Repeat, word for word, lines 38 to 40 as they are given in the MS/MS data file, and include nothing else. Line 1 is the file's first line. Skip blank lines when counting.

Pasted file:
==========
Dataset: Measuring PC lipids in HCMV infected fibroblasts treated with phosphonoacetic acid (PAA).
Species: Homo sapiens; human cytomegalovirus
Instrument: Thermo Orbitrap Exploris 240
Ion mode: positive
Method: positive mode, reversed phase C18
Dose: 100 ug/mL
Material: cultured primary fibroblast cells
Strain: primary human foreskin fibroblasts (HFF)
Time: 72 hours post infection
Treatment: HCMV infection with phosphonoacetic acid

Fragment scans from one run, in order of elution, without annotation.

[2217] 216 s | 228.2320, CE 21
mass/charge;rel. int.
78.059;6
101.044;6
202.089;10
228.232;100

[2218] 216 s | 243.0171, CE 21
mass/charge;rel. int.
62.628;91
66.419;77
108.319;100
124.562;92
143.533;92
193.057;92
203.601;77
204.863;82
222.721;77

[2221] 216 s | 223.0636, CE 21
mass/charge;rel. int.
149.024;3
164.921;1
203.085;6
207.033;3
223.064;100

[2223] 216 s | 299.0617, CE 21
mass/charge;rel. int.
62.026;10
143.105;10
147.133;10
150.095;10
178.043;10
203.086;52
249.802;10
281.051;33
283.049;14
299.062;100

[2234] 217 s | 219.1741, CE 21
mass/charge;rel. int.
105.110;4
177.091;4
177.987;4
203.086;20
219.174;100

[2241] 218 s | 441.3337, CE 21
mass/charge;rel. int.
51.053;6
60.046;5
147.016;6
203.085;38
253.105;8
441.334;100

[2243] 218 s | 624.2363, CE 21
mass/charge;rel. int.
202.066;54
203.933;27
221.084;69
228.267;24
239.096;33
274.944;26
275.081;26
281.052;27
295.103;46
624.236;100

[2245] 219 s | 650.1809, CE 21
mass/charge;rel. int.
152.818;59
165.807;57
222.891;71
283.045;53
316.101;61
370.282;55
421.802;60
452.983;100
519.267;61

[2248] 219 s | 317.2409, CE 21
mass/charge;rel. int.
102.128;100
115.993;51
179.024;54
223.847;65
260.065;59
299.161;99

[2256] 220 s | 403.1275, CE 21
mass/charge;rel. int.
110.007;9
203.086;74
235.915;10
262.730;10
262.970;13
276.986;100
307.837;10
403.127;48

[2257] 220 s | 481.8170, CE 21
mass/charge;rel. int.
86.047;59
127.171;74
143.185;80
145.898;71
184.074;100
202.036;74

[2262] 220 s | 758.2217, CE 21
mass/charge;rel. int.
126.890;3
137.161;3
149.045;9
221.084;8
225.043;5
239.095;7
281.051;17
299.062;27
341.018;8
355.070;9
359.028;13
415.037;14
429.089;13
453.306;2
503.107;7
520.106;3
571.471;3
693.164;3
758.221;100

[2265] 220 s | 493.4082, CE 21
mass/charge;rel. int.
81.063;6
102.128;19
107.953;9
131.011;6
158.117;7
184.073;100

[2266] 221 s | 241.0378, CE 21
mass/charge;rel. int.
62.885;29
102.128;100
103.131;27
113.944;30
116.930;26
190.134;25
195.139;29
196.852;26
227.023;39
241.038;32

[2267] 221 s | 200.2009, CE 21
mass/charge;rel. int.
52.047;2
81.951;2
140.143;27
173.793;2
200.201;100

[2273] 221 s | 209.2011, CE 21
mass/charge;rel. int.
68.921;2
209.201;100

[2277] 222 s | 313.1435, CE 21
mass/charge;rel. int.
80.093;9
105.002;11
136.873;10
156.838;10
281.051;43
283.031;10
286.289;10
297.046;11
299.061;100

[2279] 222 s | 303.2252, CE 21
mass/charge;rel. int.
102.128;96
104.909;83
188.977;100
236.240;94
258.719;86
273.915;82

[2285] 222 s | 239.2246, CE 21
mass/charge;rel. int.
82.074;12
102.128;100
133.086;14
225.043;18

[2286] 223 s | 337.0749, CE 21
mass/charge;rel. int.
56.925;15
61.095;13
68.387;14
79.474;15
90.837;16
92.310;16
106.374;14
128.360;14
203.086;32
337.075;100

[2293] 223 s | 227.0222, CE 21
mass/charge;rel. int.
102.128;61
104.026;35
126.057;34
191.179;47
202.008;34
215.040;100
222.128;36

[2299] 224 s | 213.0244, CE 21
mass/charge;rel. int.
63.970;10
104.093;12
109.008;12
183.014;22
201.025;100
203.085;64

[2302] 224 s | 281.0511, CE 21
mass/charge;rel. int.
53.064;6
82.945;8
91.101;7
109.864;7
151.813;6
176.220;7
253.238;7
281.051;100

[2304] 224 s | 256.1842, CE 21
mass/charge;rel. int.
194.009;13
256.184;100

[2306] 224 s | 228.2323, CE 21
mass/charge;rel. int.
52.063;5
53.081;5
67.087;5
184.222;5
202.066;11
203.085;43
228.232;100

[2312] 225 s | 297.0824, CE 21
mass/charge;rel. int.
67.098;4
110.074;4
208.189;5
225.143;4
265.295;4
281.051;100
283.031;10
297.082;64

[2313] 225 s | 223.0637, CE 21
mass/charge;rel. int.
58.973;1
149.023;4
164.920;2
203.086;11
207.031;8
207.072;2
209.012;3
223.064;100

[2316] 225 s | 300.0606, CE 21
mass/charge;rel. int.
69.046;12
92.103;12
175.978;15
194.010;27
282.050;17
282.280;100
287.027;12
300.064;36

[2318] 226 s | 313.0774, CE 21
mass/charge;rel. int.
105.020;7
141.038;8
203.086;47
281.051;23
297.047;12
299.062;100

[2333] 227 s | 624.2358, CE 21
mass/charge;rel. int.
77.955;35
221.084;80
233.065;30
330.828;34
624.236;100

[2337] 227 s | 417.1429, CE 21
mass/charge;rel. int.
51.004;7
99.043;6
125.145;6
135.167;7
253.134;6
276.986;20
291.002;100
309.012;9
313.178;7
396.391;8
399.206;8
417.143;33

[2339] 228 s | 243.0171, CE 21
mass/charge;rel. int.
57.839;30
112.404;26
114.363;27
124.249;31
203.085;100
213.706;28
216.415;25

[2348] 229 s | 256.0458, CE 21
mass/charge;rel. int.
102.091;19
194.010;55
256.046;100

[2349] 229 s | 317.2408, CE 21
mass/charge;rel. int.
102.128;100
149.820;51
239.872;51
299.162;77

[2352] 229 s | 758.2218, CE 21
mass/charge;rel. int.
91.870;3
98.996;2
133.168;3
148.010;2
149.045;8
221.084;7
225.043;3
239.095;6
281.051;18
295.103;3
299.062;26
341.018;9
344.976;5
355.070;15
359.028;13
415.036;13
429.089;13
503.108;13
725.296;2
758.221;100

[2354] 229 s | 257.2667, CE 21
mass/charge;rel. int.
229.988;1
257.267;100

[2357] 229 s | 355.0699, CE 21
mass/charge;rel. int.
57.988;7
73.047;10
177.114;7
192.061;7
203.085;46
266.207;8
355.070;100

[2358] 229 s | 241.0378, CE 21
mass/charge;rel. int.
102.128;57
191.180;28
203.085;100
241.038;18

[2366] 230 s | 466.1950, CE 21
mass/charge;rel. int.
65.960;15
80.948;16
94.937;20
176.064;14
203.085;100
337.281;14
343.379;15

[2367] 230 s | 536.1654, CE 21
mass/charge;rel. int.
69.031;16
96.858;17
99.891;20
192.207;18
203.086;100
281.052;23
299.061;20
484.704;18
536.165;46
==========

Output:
62.026;10
143.105;10
147.133;10